Choosing the Right REIT

Given REITs’ already strong run, investors are wise to be choosy when selecting from among them today.

There are many good reasons to include real estate investment trusts (REITs) in a portfolio. For one, REITs generally pay attractive dividend yields of at least 3 percent, appealing to income seekers in today’s low-interest-rate environment. Moreover, they provide a hedge against inflation because rents often rise with inflation and the earnings are passed along to shareholders. REITs have recovered nicely over the past three years, after losing nearly 40 percent in value during the financial crisis in 2008.

Look At Sectors

Certain types of REITs, such as apartment REITs, led the recovery, as more investors bet on a strengthening residential rental market. Consider exploring other types of REITs that have not bounced back as fully from the downturn — such as REITs that invest in warehouses and distribution centers.

Check The “Net Asset Value.”

Analysts assess whether REITs are over- or underpriced by looking at the net asset value per share, or estimates of what their property portfolios are worth after subtracting debt. Since 1994, the average net asset value per share has been around 7 percent.

Think Globally

More REITs are investing internationally. While this doesn’t necessarily mean they are generating better returns, it makes sense to take a worldwide approach with real estate investing opportunities, as you would with stocks and bonds.

Assessing IPOs

History shows that initial public offerings (IPOs) often fail to live up to their hype. A University of Florida finance professor who studied them over a 40-year period — 1970 to 2010 — found that the stock prices of IPOs underperformed those of similarly sized firms by an average 3.3 percent per year during their first five years.1 Moreover, two-thirds of the companies that went public in 2011 traded below their offer price by the end of that year, according to Dealogic. Before investing in an IPO, carefully assess the opportunity, so you feel confident it’s worth the offer price.

  1. Understand The Business
    Do some research. How much market share does the company have? How does it make money? What’s the industry outlook? Does the management team seem solid?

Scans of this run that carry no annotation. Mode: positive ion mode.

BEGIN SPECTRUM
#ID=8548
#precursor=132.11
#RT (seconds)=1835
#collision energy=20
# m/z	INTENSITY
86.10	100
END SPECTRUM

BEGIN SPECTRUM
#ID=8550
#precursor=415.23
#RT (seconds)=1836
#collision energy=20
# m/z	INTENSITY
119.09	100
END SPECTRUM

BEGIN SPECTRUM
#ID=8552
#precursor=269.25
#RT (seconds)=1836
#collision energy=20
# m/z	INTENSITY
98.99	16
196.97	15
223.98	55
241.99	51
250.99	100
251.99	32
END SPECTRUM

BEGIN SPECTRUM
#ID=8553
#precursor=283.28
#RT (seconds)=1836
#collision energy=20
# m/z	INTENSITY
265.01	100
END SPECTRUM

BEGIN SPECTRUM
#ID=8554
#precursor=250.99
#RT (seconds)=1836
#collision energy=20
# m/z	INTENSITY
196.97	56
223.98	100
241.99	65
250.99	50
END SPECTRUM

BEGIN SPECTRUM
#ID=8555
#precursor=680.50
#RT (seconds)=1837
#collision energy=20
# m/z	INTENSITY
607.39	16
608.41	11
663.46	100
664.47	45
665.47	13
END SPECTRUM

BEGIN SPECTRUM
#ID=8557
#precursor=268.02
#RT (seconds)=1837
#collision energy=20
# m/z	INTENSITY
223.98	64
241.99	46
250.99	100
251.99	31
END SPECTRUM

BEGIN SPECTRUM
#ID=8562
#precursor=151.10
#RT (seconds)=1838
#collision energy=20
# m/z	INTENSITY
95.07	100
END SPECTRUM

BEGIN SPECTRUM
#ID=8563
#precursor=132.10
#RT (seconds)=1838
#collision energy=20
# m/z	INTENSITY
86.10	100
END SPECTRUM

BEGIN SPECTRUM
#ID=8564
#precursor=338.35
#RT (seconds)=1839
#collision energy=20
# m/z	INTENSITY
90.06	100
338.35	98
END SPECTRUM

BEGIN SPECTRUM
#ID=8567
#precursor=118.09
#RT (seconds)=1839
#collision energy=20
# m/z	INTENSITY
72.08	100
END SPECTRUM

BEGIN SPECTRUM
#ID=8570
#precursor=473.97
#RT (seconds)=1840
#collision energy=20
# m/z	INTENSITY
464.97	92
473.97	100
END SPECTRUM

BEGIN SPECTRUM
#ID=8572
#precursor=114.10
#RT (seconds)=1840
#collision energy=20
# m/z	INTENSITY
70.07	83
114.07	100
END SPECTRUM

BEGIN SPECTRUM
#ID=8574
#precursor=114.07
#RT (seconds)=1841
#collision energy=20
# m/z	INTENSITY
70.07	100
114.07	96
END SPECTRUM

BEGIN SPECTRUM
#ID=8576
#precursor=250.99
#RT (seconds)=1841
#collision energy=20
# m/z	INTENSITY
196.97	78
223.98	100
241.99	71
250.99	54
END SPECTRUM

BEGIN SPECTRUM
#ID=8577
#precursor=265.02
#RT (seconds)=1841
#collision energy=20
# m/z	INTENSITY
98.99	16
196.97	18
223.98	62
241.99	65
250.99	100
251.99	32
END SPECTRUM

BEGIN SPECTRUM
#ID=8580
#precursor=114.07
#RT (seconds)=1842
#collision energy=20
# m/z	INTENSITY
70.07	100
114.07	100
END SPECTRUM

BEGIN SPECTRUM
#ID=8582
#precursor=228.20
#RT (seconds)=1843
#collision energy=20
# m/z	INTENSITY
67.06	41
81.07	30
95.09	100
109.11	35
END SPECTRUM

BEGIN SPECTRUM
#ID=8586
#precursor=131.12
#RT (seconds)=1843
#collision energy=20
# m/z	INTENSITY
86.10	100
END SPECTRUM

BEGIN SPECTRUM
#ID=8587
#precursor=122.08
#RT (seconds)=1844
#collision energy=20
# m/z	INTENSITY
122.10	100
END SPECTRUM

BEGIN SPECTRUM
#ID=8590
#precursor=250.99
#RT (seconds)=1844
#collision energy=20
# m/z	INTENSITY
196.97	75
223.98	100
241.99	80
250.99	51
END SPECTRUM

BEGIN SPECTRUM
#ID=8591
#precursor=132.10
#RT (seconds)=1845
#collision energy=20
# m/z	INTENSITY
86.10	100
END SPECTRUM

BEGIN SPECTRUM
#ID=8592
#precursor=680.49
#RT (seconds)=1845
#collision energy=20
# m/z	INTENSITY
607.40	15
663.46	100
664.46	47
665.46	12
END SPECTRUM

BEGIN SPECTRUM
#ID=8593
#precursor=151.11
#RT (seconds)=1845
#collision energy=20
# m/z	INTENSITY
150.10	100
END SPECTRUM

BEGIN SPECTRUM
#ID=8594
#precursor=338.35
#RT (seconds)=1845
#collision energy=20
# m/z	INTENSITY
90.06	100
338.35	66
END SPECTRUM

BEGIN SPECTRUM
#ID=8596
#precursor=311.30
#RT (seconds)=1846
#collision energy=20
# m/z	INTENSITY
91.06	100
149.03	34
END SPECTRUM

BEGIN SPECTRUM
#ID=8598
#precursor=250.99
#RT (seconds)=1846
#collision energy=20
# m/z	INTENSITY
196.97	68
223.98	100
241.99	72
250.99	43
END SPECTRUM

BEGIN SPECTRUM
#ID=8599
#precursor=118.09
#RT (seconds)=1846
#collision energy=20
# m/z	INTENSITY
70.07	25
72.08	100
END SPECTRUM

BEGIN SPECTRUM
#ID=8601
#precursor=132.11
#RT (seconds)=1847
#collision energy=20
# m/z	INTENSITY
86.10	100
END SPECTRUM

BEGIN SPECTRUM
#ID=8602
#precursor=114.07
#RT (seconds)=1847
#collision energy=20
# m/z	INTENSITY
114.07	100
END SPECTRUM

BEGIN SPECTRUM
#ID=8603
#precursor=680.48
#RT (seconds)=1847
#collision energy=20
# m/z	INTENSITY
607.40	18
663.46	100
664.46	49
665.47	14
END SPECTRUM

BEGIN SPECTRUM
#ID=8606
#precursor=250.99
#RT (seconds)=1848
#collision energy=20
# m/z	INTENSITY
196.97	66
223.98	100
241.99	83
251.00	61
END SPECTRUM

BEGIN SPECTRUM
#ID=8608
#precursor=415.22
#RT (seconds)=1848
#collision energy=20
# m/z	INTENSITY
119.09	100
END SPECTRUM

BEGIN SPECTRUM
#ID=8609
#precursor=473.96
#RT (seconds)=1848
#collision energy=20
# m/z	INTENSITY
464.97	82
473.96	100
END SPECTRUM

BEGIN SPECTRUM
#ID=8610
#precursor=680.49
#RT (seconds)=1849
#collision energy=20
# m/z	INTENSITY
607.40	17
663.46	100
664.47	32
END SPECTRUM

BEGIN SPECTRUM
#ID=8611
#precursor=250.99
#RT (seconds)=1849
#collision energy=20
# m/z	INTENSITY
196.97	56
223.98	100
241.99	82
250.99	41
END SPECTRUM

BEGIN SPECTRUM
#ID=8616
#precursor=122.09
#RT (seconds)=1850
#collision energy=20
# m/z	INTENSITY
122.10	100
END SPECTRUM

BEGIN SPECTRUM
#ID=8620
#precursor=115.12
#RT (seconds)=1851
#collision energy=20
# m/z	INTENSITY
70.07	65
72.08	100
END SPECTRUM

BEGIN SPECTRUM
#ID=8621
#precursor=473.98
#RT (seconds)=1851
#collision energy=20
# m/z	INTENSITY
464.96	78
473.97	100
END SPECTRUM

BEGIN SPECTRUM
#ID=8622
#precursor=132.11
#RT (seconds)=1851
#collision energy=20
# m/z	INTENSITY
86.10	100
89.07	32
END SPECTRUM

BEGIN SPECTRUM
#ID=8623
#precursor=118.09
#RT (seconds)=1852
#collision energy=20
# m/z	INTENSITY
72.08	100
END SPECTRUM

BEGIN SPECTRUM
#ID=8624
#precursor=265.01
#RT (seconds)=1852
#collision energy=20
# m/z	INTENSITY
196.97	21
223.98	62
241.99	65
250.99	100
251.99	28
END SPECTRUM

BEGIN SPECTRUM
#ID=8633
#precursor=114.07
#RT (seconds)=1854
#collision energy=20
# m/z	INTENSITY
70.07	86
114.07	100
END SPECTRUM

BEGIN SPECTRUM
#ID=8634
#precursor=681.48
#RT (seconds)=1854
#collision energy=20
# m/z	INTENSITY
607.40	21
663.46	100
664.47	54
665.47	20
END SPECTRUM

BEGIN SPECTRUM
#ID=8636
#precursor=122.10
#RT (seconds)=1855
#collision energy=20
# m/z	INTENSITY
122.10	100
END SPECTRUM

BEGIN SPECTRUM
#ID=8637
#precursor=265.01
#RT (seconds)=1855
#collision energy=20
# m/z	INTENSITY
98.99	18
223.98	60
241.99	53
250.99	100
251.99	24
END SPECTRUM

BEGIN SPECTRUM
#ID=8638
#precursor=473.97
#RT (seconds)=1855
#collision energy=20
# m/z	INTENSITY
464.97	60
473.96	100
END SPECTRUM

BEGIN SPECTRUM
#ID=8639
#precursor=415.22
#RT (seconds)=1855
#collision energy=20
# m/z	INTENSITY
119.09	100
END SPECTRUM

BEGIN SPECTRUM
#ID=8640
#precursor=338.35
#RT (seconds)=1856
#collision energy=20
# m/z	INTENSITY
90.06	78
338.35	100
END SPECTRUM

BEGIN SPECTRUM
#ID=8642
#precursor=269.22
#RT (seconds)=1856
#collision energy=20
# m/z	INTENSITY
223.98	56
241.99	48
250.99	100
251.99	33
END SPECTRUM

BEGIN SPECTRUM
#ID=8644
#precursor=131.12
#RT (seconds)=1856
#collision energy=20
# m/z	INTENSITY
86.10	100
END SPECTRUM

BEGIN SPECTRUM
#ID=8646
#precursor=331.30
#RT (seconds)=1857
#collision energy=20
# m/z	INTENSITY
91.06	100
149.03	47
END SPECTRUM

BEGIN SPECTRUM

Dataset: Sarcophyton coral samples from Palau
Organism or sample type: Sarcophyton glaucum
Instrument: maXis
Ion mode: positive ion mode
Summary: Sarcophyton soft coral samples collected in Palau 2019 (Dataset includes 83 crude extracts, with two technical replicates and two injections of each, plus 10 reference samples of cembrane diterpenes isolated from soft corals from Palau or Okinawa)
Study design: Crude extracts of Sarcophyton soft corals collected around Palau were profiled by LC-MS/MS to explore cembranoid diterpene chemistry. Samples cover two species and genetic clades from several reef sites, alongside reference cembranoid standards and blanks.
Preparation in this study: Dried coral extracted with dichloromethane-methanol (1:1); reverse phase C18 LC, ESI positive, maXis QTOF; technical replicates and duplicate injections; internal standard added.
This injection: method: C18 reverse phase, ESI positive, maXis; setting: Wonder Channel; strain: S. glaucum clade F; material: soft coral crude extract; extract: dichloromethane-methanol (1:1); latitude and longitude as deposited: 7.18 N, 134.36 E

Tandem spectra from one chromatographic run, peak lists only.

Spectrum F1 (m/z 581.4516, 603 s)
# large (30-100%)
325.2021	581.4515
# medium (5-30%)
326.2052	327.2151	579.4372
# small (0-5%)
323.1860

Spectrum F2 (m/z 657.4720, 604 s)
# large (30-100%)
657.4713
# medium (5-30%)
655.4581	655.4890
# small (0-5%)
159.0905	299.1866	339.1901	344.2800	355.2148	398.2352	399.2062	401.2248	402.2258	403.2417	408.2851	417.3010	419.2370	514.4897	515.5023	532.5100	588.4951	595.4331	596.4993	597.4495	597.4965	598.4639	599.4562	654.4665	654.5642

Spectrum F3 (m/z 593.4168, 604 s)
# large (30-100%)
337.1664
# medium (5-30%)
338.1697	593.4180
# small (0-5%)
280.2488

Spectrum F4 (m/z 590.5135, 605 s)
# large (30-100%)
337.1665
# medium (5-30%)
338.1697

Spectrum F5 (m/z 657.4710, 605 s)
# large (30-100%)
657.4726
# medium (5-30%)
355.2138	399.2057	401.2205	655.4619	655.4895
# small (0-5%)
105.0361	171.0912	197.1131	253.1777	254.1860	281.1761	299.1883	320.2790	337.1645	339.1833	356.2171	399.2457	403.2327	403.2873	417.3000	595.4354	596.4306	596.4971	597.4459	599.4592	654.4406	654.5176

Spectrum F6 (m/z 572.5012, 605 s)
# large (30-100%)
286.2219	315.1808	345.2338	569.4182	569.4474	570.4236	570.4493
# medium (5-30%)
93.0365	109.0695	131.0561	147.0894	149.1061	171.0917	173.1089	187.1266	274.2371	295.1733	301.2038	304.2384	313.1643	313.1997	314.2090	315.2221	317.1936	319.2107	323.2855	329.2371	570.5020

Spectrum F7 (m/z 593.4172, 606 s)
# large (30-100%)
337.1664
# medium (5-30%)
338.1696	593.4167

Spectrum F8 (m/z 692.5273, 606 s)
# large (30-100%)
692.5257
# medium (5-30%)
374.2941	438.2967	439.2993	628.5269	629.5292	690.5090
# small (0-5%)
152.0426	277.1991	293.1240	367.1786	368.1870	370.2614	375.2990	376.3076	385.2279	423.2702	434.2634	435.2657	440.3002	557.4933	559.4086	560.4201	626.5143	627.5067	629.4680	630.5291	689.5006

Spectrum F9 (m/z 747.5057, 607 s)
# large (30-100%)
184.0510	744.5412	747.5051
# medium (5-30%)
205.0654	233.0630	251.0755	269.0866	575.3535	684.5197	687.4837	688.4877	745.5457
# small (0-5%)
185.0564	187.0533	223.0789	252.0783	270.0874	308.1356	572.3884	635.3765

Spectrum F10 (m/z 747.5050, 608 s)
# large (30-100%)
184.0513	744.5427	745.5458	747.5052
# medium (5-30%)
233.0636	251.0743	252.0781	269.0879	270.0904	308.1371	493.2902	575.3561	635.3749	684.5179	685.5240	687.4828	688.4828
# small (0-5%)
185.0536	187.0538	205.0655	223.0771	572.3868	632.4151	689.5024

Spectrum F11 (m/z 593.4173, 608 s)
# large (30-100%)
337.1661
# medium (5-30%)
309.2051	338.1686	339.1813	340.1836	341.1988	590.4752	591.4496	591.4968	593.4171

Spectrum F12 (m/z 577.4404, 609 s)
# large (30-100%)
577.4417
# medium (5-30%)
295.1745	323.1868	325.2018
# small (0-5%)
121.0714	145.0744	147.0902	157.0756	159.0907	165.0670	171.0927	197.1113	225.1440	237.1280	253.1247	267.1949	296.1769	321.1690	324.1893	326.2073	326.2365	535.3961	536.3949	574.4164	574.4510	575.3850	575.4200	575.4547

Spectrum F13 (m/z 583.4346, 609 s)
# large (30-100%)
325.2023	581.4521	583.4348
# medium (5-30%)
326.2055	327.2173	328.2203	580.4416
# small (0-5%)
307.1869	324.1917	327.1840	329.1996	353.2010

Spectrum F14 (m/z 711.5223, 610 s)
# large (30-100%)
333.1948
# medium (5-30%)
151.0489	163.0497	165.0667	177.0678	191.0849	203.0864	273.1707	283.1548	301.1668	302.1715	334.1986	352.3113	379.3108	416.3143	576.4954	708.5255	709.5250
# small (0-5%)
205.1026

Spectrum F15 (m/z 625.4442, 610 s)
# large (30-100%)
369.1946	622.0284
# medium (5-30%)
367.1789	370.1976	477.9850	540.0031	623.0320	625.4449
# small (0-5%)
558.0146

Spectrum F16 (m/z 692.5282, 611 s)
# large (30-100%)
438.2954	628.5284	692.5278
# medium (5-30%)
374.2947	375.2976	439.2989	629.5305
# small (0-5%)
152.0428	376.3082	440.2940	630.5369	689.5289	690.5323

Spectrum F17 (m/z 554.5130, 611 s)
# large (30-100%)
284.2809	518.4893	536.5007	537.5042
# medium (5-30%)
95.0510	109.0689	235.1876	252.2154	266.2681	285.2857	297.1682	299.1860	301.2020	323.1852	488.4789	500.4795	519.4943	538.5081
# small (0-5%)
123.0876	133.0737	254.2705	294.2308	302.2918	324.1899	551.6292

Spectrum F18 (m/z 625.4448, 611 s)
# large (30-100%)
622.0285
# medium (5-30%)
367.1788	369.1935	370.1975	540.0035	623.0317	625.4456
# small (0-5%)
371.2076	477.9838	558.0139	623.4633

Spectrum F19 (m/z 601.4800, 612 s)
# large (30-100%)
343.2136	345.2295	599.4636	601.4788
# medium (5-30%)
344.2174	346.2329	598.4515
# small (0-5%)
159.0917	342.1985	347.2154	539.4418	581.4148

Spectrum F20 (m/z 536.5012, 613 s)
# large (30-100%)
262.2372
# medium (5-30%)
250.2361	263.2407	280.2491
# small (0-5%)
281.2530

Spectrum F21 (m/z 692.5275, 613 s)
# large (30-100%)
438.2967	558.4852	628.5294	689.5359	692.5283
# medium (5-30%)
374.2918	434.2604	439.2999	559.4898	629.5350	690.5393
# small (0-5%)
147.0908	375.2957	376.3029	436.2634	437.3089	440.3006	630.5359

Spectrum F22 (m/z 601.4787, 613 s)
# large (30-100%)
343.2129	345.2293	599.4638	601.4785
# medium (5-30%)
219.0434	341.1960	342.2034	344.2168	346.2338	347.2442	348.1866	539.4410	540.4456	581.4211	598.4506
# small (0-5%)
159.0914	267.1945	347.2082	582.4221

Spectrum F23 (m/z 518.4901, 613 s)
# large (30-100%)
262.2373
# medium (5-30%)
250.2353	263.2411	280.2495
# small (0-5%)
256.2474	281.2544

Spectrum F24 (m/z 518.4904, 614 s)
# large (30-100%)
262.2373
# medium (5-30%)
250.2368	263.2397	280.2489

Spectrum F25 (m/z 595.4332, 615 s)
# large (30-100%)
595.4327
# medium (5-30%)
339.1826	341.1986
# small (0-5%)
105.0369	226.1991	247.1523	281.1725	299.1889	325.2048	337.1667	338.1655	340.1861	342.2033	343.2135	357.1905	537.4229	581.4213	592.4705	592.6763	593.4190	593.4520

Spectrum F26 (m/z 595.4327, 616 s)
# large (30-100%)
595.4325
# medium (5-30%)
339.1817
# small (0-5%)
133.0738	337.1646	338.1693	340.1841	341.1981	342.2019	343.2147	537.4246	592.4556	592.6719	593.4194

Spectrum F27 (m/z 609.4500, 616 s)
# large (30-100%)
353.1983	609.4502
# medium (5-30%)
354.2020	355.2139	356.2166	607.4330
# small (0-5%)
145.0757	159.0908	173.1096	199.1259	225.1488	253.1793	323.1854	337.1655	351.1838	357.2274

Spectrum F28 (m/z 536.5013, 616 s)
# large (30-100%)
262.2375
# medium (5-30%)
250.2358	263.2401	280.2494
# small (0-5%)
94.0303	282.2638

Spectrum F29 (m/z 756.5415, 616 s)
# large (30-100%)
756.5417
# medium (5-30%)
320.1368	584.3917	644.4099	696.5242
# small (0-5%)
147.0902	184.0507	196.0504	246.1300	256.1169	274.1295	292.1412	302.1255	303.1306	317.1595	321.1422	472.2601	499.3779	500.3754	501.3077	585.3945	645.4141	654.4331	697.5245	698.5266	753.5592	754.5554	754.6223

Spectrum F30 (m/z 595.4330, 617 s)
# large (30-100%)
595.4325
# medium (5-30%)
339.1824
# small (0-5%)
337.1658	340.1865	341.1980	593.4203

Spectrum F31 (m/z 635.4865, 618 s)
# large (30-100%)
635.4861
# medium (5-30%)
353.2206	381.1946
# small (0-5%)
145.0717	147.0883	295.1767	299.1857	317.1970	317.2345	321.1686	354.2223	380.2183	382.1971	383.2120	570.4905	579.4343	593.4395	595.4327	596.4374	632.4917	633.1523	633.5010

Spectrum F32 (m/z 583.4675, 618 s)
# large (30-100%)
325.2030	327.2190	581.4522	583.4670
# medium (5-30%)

2. Review The Balance Sheet
    Cut through the hype and see if the company is financially solid. Check, for instance, whether the company is turning a profit — a good sign — and how much debt it carries compared to its revenue. You can find the company’s prospectus on EDGAR (, the federal government’s database on publicly traded companies. If you’re planning a major IPO investment, consider using an IPO research service that can provide a more thorough analysis of the company and its fair value.
  3. Consider The Risks
    Research has shown that many IPOs lag major stock indices in the companies’ first few years, some trading significantly below their offer price.

1 Ritter, Jay R., “Returns On IPOs During The Five Years After Issuing, For IPOs From 1970 – 2010,” University Of Florida, 2012.


This information is general in nature and is not intended to be legal, tax, or financial advice. Although Regions believes this information to be accurate, it cannot ensure that it will remain up to date. Statements or opinions of individuals referenced herein are their own—not Regions'. Consult an appropriate professional concerning your specific situation and for current tax rules. Regions, the Regions logo, and the LifeGreen bike are registered trademarks of Regions Bank. The LifeGreen color is a trademark of Regions Bank.